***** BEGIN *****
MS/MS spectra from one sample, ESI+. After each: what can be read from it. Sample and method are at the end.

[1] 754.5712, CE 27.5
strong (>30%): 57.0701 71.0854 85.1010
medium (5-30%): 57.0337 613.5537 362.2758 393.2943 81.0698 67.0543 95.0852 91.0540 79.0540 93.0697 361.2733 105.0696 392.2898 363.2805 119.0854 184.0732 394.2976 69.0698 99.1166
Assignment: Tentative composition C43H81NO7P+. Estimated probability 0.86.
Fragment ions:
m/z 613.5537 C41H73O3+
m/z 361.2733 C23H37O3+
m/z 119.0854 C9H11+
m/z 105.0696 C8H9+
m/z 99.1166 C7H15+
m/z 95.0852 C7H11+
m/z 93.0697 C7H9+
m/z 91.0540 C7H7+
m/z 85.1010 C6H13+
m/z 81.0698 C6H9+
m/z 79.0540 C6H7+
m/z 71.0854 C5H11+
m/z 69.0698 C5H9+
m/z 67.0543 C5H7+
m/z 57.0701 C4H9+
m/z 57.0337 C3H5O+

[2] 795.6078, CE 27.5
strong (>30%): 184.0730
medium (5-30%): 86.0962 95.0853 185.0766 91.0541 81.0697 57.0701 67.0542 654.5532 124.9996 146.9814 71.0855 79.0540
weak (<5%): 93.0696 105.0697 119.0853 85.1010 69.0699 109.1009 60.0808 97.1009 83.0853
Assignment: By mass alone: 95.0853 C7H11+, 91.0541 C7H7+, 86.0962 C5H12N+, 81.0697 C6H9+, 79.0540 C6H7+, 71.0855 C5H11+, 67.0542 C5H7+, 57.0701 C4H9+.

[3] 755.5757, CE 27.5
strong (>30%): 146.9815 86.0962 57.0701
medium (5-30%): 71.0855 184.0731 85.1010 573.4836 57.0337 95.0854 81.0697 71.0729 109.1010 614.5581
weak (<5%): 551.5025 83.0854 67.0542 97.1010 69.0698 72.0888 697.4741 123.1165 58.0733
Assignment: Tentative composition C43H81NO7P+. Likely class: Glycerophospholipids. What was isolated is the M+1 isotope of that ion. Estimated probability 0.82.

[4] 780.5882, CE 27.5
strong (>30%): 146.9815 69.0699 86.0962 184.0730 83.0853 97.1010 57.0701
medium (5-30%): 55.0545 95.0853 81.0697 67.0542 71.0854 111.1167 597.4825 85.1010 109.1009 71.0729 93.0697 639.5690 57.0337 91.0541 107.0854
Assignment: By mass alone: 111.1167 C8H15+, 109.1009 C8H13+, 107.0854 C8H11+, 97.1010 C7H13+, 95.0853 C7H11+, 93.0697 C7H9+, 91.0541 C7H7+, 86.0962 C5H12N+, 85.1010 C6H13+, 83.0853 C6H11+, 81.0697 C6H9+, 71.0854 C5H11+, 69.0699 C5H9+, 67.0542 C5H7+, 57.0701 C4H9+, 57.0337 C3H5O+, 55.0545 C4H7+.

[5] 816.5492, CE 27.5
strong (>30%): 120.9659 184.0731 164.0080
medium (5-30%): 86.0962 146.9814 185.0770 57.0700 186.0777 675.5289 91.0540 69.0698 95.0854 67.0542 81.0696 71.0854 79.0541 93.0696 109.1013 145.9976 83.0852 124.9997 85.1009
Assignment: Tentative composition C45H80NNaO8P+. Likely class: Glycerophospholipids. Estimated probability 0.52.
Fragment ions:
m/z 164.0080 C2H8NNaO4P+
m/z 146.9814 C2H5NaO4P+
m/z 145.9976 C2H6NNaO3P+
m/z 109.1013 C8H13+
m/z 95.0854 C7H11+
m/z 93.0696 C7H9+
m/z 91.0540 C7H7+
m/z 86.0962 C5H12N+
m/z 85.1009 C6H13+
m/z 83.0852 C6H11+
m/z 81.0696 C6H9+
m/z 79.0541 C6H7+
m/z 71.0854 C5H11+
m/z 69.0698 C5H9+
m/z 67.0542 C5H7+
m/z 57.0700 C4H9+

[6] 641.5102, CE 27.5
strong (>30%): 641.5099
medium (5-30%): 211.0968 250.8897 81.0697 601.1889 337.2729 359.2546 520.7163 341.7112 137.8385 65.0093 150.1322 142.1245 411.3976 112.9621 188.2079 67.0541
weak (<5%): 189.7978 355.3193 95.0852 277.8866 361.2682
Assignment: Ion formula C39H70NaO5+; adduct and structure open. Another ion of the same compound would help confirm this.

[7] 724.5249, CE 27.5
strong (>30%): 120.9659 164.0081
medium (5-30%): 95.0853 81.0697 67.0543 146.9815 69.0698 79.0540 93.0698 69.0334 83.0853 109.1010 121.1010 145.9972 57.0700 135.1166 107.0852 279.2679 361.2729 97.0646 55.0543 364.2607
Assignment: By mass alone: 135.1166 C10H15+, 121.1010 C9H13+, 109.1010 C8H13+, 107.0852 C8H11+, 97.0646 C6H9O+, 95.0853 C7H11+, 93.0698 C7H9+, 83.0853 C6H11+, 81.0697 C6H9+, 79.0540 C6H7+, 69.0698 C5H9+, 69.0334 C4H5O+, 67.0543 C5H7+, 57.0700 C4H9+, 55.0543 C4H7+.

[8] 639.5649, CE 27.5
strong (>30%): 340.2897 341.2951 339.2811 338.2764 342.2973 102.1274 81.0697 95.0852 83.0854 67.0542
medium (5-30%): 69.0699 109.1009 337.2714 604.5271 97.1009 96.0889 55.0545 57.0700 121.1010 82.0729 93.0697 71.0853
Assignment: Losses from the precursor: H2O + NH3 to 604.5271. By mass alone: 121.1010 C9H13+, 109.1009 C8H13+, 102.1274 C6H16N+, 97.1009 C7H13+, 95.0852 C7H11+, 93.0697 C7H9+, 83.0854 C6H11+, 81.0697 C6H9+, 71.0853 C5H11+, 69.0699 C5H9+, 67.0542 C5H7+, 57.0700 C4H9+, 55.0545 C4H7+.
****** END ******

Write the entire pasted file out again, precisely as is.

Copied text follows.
MS/MS spectra from one sample, ESI+. After each: what can be read from it. Sample and method are at the end.

[1] 754.5712, CE 27.5
strong (>30%): 57.0701 71.0854 85.1010
medium (5-30%): 57.0337 613.5537 362.2758 393.2943 81.0698 67.0543 95.0852 91.0540 79.0540 93.0697 361.2733 105.0696 392.2898 363.2805 119.0854 184.0732 394.2976 69.0698 99.1166
Assignment: Tentative composition C43H81NO7P+. Estimated probability 0.86.
Fragment ions:
m/z 613.5537 C41H73O3+
m/z 361.2733 C23H37O3+
m/z 119.0854 C9H11+
m/z 105.0696 C8H9+
m/z 99.1166 C7H15+
m/z 95.0852 C7H11+
m/z 93.0697 C7H9+
m/z 91.0540 C7H7+
m/z 85.1010 C6H13+
m/z 81.0698 C6H9+
m/z 79.0540 C6H7+
m/z 71.0854 C5H11+
m/z 69.0698 C5H9+
m/z 67.0543 C5H7+
m/z 57.0701 C4H9+
m/z 57.0337 C3H5O+

[2] 795.6078, CE 27.5
strong (>30%): 184.0730
medium (5-30%): 86.0962 95.0853 185.0766 91.0541 81.0697 57.0701 67.0542 654.5532 124.9996 146.9814 71.0855 79.0540
weak (<5%): 93.0696 105.0697 119.0853 85.1010 69.0699 109.1009 60.0808 97.1009 83.0853
Assignment: By mass alone: 95.0853 C7H11+, 91.0541 C7H7+, 86.0962 C5H12N+, 81.0697 C6H9+, 79.0540 C6H7+, 71.0855 C5H11+, 67.0542 C5H7+, 57.0701 C4H9+.

[3] 755.5757, CE 27.5
strong (>30%): 146.9815 86.0962 57.0701
medium (5-30%): 71.0855 184.0731 85.1010 573.4836 57.0337 95.0854 81.0697 71.0729 109.1010 614.5581
weak (<5%): 551.5025 83.0854 67.0542 97.1010 69.0698 72.0888 697.4741 123.1165 58.0733
Assignment: Tentative composition C43H81NO7P+. Likely class: Glycerophospholipids. What was isolated is the M+1 isotope of that ion. Estimated probability 0.82.

[4] 780.5882, CE 27.5
strong (>30%): 146.9815 69.0699 86.0962 184.0730 83.0853 97.1010 57.0701
medium (5-30%): 55.0545 95.0853 81.0697 67.0542 71.0854 111.1167 597.4825 85.1010 109.1009 71.0729 93.0697 639.5690 57.0337 91.0541 107.0854
Assignment: By mass alone: 111.1167 C8H15+, 109.1009 C8H13+, 107.0854 C8H11+, 97.1010 C7H13+, 95.0853 C7H11+, 93.0697 C7H9+, 91.0541 C7H7+, 86.0962 C5H12N+, 85.1010 C6H13+, 83.0853 C6H11+, 81.0697 C6H9+, 71.0854 C5H11+, 69.0699 C5H9+, 67.0542 C5H7+, 57.0701 C4H9+, 57.0337 C3H5O+, 55.0545 C4H7+.

[5] 816.5492, CE 27.5
strong (>30%): 120.9659 184.0731 164.0080
medium (5-30%): 86.0962 146.9814 185.0770 57.0700 186.0777 675.5289 91.0540 69.0698 95.0854 67.0542 81.0696 71.0854 79.0541 93.0696 109.1013 145.9976 83.0852 124.9997 85.1009
Assignment: Tentative composition C45H80NNaO8P+. Likely class: Glycerophospholipids. Estimated probability 0.52.
Fragment ions:
m/z 164.0080 C2H8NNaO4P+
m/z 146.9814 C2H5NaO4P+
m/z 145.9976 C2H6NNaO3P+
m/z 109.1013 C8H13+
m/z 95.0854 C7H11+
m/z 93.0696 C7H9+
m/z 91.0540 C7H7+
m/z 86.0962 C5H12N+
m/z 85.1009 C6H13+
m/z 83.0852 C6H11+
m/z 81.0696 C6H9+
m/z 79.0541 C6H7+
m/z 71.0854 C5H11+
m/z 69.0698 C5H9+
m/z 67.0542 C5H7+
m/z 57.0700 C4H9+

[6] 641.5102, CE 27.5
strong (>30%): 641.5099
medium (5-30%): 211.0968 250.8897 81.0697 601.1889 337.2729 359.2546 520.7163 341.7112 137.8385 65.0093 150.1322 142.1245 411.3976 112.9621 188.2079 67.0541
weak (<5%): 189.7978 355.3193 95.0852 277.8866 361.2682
Assignment: Ion formula C39H70NaO5+; adduct and structure open. Another ion of the same compound would help confirm this.

[7] 724.5249, CE 27.5
strong (>30%): 120.9659 164.0081
medium (5-30%): 95.0853 81.0697 67.0543 146.9815 69.0698 79.0540 93.0698 69.0334 83.0853 109.1010 121.1010 145.9972 57.0700 135.1166 107.0852 279.2679 361.2729 97.0646 55.0543 364.2607
Assignment: By mass alone: 135.1166 C10H15+, 121.1010 C9H13+, 109.1010 C8H13+, 107.0852 C8H11+, 97.0646 C6H9O+, 95.0853 C7H11+, 93.0698 C7H9+, 83.0853 C6H11+, 81.0697 C6H9+, 79.0540 C6H7+, 69.0698 C5H9+, 69.0334 C4H5O+, 67.0543 C5H7+, 57.0700 C4H9+, 55.0543 C4H7+.

[8] 639.5649, CE 27.5
strong (>30%): 340.2897 341.2951 339.2811 338.2764 342.2973 102.1274 81.0697 95.0852 83.0854 67.0542
medium (5-30%): 69.0699 109.1009 337.2714 604.5271 97.1009 96.0889 55.0545 57.0700 121.1010 82.0729 93.0697 71.0853
Assignment: Losses from the precursor: H2O + NH3 to 604.5271. By mass alone: 121.1010 C9H13+, 109.1009 C8H13+, 102.1274 C6H16N+, 97.1009 C7H13+, 95.0852 C7H11+, 93.0697 C7H9+, 83.0854 C6H11+, 81.0697 C6H9+, 71.0853 C5H11+, 69.0699 C5H9+, 67.0542 C5H7+, 57.0700 C4H9+, 55.0545 C4H7+.